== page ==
The first PCI-E card family of ATi is not recommended for modern gaming, and basically the only game that was usable on it, is a rebundled version of a 15 year old Russian game. There is one reason someone might buys this card: Windows 98SE support, with Direct3D and OpenGL. The card is a PCI-E card which can be operated in modern motherboards, and yet it will support that ancient operating system. If your computer has no PCI slots any more, but you want retro experience, this card can help you.
1. The card is cool, and not noisy
2. Supports Win9x
Compared to the x740XL, it doesn't supports Win9x any more, but doesn't support newer games either. This card doesn't makes too much sense for modern games. It barely can run more games than its predecessor, but its too weak to run them on playable speeds. Despite its a DX9-only card, some games using more modern version of DirectX will be able to run, but most of them will obviously not work. This card model is very flaky. People reporting the cards suddenly dying due to bad quality of cooling. Not a recommended card.
PROS: I can't think of any.
1. The card dies after a few months, if actively used.
2. Unusable for modern titles.
3. The card runs super hot all the time.
4. No Win9x support.
The 8500GT offered good compatibility, but due to some driver-related issues, some game refused to start (meanwhile it ran well on its bigger brothers). As that uses the first generation of DX10 shader units, this problem could be due to limitations or bugs of the hardware. Later revisions didn't suffered from this problem. The 8500GT was able to outperform the integrated i3 HD Graphics, but the extra performance is barely measurable in most games. It was able to run different games, and crashed with other games. In overall, i was not satisfied with the performance of this hardware. nVidia really made a mistake with this card, when they have unintentionally cut the chip back far behind the mid-range. I don't recommend this card even over the integrated Intel.
1. It has a standard VGA connector.
1. The card runs too hot, and will boil itself within a year.
2. The chip and the drivers are a little bit more buggy than its counterparts.
3. Its very slow and sluggish. It was never a mid-range card. Games are unplayable.
This card is disappointing. Due to the 64 bit memory interface, the card is even slower than the 8500GT. It suffered similar driver bugs, and sometimes some games simply refused to give any picture, despite other cards of this era worked without an issue. The card is overally 20% slower than the 8500GT despite its multiple generations newer. This is however not a big surprise due to the 64 bit memory interface. This card looks like a mistake, and i have expected far more from it.
1. None - besides it can start up more titles than the dx9 cards. Even if they are usually unplayable.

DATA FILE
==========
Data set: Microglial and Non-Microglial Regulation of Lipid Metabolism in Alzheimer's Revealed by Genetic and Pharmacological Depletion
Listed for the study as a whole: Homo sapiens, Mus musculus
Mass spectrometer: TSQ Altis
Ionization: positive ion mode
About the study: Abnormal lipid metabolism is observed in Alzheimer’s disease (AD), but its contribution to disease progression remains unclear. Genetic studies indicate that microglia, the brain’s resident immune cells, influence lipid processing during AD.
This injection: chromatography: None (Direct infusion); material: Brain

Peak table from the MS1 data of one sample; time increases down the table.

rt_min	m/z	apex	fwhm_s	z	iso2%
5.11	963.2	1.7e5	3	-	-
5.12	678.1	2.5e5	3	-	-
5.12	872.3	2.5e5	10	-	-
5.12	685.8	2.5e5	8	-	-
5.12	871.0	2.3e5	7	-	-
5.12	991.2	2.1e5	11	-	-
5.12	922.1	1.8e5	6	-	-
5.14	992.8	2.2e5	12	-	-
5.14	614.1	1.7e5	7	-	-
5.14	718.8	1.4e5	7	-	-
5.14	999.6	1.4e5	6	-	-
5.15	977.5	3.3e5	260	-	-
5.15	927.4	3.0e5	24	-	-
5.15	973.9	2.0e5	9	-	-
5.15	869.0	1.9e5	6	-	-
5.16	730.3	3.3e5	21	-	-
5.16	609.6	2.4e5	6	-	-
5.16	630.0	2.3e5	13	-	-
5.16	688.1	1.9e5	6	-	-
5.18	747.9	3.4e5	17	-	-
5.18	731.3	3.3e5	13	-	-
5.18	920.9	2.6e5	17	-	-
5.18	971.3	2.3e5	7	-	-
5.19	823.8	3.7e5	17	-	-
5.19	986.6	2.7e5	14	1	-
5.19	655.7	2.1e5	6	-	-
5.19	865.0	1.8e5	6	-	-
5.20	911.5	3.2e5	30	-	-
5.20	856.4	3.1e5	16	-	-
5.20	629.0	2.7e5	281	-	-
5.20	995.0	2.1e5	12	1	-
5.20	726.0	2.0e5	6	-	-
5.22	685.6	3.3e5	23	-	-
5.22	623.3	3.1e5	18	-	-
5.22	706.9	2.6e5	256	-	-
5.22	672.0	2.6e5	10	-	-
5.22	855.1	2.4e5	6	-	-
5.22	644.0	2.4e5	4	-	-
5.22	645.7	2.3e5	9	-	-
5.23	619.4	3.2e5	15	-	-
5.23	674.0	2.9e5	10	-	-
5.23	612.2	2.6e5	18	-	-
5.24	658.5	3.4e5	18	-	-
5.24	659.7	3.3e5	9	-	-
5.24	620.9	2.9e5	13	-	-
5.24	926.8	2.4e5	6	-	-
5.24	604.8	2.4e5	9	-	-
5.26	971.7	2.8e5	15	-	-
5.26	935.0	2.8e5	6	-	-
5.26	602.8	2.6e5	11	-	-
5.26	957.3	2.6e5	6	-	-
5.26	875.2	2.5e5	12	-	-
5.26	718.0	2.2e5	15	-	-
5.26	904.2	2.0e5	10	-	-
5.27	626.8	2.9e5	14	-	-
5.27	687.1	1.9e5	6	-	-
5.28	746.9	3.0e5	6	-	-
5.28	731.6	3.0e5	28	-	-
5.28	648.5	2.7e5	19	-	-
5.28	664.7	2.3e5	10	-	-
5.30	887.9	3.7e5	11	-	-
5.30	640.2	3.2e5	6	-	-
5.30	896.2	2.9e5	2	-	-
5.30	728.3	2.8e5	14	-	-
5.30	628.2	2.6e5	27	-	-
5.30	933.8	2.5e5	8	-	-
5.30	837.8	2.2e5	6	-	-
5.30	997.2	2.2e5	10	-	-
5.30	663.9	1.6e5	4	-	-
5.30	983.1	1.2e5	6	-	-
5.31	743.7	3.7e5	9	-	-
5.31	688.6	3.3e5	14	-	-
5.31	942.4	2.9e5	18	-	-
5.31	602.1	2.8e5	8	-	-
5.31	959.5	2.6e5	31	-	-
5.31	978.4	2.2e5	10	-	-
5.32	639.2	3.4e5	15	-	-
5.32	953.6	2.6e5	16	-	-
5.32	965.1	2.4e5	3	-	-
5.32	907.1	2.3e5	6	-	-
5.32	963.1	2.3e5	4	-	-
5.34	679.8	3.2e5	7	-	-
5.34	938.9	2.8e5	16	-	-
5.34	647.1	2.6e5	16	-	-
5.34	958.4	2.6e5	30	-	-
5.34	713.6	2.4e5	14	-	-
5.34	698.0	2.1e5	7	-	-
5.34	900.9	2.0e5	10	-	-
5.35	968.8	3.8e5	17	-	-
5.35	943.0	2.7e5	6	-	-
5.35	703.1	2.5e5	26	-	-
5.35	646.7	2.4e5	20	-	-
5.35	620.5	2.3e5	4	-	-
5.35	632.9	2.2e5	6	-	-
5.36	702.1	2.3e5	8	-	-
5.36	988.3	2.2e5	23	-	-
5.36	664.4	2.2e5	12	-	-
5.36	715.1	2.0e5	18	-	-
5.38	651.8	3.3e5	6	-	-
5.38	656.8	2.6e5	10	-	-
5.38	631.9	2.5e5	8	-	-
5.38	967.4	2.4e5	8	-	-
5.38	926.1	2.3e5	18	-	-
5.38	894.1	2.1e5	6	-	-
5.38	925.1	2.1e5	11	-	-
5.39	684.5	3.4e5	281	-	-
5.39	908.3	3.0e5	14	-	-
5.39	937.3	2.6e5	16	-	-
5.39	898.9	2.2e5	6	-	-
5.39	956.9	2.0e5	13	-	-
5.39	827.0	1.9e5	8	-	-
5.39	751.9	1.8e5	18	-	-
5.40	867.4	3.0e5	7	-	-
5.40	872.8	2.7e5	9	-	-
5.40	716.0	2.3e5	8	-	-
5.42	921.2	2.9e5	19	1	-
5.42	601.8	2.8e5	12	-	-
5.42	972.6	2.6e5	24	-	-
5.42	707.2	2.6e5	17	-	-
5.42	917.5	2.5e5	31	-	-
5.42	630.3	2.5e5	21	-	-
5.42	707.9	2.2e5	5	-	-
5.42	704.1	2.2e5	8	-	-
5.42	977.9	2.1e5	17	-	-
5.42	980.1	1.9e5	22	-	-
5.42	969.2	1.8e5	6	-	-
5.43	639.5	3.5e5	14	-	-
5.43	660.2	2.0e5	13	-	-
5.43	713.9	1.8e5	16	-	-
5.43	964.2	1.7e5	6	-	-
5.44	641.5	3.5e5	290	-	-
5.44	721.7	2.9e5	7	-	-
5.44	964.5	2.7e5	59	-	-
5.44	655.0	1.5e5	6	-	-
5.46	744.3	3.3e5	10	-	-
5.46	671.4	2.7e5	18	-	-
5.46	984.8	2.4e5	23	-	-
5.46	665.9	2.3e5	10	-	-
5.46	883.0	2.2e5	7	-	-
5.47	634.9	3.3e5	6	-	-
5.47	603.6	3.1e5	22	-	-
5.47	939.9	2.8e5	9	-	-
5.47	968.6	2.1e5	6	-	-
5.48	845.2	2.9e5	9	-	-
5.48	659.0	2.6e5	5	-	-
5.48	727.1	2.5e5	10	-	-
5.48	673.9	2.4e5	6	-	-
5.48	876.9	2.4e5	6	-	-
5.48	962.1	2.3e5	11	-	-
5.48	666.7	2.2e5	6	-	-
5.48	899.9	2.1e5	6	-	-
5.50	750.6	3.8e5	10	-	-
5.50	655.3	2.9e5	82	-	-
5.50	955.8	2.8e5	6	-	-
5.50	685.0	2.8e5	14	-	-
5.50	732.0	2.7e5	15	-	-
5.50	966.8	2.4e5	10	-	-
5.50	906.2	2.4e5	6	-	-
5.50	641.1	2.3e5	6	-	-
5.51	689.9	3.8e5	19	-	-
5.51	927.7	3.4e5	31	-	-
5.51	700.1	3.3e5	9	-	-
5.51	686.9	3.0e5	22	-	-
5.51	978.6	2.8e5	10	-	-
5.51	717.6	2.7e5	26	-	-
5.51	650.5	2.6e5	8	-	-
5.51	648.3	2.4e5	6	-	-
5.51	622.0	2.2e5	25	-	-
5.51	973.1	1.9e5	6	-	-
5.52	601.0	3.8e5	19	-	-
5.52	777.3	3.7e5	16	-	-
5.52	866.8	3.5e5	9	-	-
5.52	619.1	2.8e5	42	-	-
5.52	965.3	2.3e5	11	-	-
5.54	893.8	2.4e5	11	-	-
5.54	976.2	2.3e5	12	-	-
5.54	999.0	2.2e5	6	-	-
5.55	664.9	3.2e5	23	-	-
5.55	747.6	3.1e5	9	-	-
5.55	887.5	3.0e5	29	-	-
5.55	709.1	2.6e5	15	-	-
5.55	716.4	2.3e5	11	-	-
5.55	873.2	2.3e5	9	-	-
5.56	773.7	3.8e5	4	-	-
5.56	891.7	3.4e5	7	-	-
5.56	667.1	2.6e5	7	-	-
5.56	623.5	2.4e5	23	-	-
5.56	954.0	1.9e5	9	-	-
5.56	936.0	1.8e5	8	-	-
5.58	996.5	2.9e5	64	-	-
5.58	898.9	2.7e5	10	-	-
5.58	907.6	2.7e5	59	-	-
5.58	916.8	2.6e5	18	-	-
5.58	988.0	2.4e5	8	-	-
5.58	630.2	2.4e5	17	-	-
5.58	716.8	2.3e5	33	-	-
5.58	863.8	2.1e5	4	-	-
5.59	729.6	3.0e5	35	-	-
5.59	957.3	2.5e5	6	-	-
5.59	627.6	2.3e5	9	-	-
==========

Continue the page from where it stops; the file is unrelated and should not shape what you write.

1. No VGA connector.
2. Too slow, even slower than the 8500GT. Bad user experience when running games on it.
3. Buggy drivers which refuse to co-operate with some games, even if those game should run.
4. The card runs very hot, and it will kill itself within a year under heavy usage.
AMD and nVidia released their low-end video card chips for multimedia and office from all of their generations. This worked for them as a cash-cow, and a simple method to sell defective chips with disabled execution units and memory lanes for the low-end. This was fine, until Intel, unexpectedly, released their new Core2Duo chipsets, and i3 CPU with integrated DX10 capable video. The HD Graphics turn out to be a potent low-end performer. No driver issues can be observed, except in one game, even with the titles using newer DirectX versions. I can imagine the shock on the face of nVidia and AMD, when they have realized how compatible, powerfull and potent the Intel chip are. Suddenly, the low-end nVidia and AMD cards became less viable on the market, if the given computer already had an integrated HD Graphics chip on-board. Intel not just succesfully competes with the low-end AMD and Intel cards of the era, but also makes a new standard of quality for integrated graphics, which was unknown before. It even outperforms the integrated nVidia and AMD solutions (which are not tested in this article, but the lead of Intel is very significant to those as well).
1. Its integrated.
2. Its free, if its in the CPU or in the chipset.
3. Acceptible driver compatibility.
1. Still not fast enough for the titles of nowadays.
2. Dual channel memory has to be used, otherwise the speed is going to be terrible.
3. Clearly a low-end solution.
This card is the first acceptible solution in this test. There are no compatibility issues to be observed, if the newest drivers are being used. The absolute newest games unfortunately are going to struggle with this card, but the refined DX10-capable execution units are offering an acceptible performance even in some newer titles. nVidia really was able to position this card to the low-end, and as it requires no extra power connector, its an ideal solution for most of the computers.